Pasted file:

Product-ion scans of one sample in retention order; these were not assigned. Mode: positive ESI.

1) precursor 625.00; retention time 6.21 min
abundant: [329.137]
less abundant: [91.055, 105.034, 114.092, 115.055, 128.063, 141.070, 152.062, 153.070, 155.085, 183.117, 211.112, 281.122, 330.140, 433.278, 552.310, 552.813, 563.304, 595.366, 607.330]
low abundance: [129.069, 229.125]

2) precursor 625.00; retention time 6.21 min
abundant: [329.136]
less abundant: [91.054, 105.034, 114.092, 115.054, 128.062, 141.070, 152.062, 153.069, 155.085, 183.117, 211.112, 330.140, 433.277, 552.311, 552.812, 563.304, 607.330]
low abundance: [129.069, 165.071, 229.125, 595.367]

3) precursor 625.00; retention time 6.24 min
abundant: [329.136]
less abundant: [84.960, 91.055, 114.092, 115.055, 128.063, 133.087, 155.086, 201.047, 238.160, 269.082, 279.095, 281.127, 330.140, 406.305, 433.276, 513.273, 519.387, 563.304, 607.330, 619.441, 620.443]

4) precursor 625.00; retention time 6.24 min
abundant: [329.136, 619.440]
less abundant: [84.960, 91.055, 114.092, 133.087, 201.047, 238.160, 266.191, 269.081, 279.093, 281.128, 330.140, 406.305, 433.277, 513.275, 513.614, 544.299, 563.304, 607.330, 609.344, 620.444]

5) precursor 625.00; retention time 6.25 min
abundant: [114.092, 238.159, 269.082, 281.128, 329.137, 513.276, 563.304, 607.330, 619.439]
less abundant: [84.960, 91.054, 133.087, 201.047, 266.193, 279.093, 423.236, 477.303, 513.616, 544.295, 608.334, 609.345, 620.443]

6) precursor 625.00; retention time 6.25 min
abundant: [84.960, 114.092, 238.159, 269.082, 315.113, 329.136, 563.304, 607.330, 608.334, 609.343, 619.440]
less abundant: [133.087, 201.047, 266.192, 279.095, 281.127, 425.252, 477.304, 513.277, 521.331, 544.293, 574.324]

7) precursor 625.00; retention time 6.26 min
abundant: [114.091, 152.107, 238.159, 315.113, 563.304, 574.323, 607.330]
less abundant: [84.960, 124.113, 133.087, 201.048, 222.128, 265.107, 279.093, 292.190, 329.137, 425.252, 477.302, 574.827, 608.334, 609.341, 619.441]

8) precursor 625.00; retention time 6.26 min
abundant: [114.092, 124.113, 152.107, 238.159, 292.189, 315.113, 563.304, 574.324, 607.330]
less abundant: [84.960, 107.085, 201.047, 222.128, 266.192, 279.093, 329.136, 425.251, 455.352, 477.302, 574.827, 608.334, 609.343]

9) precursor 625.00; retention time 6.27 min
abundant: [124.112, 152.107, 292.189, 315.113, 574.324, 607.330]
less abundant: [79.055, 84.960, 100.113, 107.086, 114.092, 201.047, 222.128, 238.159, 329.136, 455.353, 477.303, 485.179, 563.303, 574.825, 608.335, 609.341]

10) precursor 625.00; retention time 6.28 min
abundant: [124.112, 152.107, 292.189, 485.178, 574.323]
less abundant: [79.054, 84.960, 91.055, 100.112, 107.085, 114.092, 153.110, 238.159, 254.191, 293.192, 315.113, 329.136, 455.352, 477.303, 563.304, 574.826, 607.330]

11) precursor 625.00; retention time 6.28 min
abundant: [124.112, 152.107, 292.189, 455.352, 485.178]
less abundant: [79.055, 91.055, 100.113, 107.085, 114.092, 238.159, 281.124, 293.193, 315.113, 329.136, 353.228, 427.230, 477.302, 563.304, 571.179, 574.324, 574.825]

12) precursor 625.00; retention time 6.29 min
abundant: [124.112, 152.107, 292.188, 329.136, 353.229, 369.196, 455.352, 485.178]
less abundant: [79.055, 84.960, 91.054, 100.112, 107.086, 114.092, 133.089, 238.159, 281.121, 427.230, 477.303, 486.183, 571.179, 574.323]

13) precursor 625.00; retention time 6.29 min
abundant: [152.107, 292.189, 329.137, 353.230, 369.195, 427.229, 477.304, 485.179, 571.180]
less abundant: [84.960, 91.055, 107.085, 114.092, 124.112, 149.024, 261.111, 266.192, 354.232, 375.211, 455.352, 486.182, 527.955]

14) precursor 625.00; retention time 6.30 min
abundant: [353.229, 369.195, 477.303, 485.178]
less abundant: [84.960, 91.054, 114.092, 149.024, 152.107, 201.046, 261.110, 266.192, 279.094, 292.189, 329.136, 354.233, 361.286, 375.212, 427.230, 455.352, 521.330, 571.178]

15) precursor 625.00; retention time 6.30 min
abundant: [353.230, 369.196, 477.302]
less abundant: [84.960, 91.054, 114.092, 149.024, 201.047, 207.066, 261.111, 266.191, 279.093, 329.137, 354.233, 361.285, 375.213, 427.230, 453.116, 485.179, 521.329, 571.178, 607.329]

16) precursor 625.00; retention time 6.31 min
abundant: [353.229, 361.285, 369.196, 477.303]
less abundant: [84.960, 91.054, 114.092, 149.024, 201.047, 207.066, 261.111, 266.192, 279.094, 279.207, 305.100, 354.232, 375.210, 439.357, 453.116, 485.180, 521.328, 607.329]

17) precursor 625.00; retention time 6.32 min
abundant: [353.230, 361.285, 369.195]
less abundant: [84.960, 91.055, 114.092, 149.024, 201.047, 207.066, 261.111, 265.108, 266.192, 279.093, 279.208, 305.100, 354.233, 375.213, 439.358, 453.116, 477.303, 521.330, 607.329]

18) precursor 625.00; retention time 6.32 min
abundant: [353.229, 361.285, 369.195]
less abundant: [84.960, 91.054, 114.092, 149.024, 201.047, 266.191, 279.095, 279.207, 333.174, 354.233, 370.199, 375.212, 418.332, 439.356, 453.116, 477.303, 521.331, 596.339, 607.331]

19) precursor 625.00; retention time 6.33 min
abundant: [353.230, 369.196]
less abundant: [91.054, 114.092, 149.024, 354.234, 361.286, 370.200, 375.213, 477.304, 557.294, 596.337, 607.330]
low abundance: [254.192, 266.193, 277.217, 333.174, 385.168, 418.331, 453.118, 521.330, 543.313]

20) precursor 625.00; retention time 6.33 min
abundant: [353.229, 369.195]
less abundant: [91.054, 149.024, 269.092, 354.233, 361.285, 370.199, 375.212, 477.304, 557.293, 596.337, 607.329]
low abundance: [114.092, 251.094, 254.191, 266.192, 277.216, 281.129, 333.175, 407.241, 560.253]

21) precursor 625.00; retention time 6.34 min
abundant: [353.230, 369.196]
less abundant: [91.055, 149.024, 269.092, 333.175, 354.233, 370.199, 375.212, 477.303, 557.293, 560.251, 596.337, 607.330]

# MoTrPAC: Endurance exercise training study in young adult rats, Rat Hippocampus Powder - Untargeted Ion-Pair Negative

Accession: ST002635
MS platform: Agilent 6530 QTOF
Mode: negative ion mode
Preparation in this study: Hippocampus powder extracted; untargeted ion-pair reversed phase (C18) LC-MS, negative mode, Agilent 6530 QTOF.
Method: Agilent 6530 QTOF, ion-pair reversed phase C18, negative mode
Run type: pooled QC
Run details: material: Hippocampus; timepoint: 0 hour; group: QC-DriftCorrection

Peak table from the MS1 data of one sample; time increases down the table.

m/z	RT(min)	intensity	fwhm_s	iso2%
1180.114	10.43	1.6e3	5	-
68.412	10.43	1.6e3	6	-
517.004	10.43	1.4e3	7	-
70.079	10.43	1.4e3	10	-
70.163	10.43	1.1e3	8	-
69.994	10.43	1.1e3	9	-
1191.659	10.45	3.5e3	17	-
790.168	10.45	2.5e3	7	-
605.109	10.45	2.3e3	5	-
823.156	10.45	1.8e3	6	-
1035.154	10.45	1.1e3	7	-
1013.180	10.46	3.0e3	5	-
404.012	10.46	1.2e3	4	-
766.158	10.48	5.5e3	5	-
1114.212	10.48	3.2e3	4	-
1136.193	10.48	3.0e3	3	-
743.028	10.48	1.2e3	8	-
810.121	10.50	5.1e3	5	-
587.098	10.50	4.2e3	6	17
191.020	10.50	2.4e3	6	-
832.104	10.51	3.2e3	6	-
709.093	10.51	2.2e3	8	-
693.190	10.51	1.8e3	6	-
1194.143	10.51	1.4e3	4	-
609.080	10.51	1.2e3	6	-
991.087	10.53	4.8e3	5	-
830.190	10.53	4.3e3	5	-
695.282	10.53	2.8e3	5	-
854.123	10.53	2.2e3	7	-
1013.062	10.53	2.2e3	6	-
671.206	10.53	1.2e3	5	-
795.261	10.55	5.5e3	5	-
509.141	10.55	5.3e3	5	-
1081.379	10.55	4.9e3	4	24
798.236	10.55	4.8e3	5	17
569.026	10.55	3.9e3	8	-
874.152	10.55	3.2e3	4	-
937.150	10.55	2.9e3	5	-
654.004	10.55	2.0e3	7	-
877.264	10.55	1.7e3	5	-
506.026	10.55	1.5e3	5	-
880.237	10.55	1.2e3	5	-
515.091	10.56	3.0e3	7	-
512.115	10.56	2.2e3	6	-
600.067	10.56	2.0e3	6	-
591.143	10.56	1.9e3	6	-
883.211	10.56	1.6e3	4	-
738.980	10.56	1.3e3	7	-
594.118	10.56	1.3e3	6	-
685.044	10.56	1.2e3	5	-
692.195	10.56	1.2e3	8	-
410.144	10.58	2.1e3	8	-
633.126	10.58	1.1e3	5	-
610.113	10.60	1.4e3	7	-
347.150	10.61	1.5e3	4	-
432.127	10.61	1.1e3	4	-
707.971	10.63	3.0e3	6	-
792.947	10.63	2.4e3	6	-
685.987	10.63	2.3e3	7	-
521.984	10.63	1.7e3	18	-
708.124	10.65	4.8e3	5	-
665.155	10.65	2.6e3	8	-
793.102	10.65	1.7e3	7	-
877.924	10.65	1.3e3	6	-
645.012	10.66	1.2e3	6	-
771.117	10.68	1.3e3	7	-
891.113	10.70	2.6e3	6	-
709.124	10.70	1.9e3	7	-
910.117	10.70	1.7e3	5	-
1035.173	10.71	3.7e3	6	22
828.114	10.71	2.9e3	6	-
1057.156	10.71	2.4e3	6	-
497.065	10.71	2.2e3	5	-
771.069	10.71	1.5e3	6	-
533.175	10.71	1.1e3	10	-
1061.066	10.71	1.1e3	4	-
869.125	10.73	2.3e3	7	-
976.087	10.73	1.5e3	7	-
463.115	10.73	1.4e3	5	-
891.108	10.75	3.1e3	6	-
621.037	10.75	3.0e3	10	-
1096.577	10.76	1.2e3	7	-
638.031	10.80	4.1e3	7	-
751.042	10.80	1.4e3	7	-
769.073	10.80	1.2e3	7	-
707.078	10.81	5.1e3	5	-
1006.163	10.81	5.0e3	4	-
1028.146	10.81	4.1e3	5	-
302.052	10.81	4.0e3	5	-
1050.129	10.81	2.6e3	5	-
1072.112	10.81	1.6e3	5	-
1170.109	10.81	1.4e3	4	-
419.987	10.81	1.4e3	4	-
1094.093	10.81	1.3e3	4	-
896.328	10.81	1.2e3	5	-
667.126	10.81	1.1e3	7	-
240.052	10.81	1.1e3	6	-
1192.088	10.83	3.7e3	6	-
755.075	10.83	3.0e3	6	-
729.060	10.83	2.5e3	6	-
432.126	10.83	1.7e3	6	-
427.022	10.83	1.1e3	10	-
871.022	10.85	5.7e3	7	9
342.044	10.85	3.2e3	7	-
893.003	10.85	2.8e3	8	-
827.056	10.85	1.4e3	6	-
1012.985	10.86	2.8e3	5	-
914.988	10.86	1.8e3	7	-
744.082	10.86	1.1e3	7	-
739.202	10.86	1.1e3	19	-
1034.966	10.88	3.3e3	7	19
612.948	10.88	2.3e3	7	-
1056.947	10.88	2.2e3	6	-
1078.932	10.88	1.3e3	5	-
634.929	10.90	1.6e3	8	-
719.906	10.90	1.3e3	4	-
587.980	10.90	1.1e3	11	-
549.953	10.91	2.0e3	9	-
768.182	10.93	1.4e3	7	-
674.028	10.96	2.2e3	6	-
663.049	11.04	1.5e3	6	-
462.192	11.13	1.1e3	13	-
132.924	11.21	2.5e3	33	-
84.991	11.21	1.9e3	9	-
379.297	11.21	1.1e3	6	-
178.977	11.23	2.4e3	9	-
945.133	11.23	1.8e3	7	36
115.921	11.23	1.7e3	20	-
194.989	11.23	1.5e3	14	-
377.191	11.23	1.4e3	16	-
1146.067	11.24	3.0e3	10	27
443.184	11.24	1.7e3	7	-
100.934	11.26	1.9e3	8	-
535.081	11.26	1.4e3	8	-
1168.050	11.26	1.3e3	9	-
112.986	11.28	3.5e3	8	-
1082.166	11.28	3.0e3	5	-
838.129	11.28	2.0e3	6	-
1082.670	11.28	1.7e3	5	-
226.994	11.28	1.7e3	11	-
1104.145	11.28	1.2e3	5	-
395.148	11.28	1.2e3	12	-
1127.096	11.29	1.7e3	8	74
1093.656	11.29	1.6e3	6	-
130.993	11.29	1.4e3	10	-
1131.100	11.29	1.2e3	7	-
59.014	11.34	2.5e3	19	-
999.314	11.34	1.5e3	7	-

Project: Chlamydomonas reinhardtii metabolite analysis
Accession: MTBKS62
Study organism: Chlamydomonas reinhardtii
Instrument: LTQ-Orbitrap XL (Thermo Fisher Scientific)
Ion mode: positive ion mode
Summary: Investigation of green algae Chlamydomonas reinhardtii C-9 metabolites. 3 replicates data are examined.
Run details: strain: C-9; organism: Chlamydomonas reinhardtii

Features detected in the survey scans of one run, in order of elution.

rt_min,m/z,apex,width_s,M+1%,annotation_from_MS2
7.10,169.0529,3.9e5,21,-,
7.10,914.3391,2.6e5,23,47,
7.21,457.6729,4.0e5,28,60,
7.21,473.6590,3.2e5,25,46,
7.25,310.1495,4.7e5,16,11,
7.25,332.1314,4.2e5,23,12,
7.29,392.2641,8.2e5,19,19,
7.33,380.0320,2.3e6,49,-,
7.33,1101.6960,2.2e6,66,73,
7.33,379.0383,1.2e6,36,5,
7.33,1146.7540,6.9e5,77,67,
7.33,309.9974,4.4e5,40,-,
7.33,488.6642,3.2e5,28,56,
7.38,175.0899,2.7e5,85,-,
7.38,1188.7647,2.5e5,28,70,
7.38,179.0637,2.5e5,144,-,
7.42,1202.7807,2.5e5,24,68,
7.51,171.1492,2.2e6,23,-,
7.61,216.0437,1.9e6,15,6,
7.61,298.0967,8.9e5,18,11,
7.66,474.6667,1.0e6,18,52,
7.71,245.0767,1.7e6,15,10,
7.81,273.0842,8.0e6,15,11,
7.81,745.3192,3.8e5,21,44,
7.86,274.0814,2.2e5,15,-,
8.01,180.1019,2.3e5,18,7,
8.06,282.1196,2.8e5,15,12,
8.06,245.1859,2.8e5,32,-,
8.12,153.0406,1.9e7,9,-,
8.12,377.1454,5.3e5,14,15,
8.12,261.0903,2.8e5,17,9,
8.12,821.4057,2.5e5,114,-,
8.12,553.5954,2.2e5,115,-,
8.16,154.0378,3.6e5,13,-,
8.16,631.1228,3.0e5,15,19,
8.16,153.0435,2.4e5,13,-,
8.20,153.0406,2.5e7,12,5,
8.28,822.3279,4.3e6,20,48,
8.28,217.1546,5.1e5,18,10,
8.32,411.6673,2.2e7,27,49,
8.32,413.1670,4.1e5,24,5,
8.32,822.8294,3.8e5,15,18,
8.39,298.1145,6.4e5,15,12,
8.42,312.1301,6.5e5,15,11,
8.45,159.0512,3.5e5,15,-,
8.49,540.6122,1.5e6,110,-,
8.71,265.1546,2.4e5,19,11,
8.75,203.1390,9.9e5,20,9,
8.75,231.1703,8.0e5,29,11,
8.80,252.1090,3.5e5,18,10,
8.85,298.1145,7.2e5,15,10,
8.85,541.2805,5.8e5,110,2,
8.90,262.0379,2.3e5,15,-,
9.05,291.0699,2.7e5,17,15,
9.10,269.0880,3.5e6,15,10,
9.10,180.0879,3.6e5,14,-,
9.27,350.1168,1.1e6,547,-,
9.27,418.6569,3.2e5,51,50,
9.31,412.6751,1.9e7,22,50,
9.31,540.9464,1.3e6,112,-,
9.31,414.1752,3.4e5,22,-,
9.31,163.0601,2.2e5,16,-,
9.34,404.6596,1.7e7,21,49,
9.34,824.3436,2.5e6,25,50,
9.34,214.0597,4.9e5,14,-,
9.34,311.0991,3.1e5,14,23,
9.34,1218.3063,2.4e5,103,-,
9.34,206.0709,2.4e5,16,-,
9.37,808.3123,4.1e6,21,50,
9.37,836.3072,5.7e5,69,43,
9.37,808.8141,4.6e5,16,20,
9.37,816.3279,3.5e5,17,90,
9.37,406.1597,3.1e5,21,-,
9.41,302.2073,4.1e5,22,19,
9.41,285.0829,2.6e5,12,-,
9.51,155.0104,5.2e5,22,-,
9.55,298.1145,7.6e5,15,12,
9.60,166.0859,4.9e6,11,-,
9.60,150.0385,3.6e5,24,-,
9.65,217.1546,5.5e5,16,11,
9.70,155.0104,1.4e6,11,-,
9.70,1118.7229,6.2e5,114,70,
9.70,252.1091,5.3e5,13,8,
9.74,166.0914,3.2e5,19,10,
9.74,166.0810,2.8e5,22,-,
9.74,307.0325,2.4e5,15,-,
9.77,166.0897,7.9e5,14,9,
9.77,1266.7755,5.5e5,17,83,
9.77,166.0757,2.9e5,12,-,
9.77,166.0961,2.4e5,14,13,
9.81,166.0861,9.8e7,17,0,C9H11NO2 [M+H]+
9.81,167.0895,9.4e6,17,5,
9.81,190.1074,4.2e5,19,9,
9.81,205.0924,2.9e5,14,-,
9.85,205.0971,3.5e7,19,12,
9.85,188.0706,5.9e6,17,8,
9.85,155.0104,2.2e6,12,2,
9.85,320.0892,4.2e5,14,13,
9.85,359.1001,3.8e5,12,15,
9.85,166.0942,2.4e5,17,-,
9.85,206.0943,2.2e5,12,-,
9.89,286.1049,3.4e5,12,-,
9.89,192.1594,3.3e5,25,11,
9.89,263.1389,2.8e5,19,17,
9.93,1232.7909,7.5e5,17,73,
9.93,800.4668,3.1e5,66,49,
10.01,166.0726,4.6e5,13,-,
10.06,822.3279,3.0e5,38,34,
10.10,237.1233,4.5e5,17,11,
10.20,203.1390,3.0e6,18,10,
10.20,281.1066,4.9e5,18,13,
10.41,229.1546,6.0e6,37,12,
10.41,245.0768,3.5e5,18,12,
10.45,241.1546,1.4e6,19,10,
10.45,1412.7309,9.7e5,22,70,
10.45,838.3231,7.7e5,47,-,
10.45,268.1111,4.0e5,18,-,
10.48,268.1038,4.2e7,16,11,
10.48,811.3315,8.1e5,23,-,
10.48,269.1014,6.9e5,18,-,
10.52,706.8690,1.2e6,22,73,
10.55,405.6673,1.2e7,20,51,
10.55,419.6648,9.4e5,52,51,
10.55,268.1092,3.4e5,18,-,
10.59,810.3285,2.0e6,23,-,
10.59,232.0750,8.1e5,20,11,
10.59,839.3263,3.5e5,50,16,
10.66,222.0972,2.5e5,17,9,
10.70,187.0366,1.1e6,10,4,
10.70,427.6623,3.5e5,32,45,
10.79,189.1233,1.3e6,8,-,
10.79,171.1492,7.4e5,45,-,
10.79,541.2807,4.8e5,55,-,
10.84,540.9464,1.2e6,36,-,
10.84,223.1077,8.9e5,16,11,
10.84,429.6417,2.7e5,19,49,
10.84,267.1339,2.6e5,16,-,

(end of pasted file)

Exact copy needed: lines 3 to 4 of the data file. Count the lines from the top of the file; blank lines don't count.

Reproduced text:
abundant: [329.137]
less abundant: [91.055, 105.034, 114.092, 115.055, 128.063, 141.070, 152.062, 153.070, 155.085, 183.117, 211.112, 281.122, 330.140, 433.278, 552.310, 552.813, 563.304, 595.366, 607.330]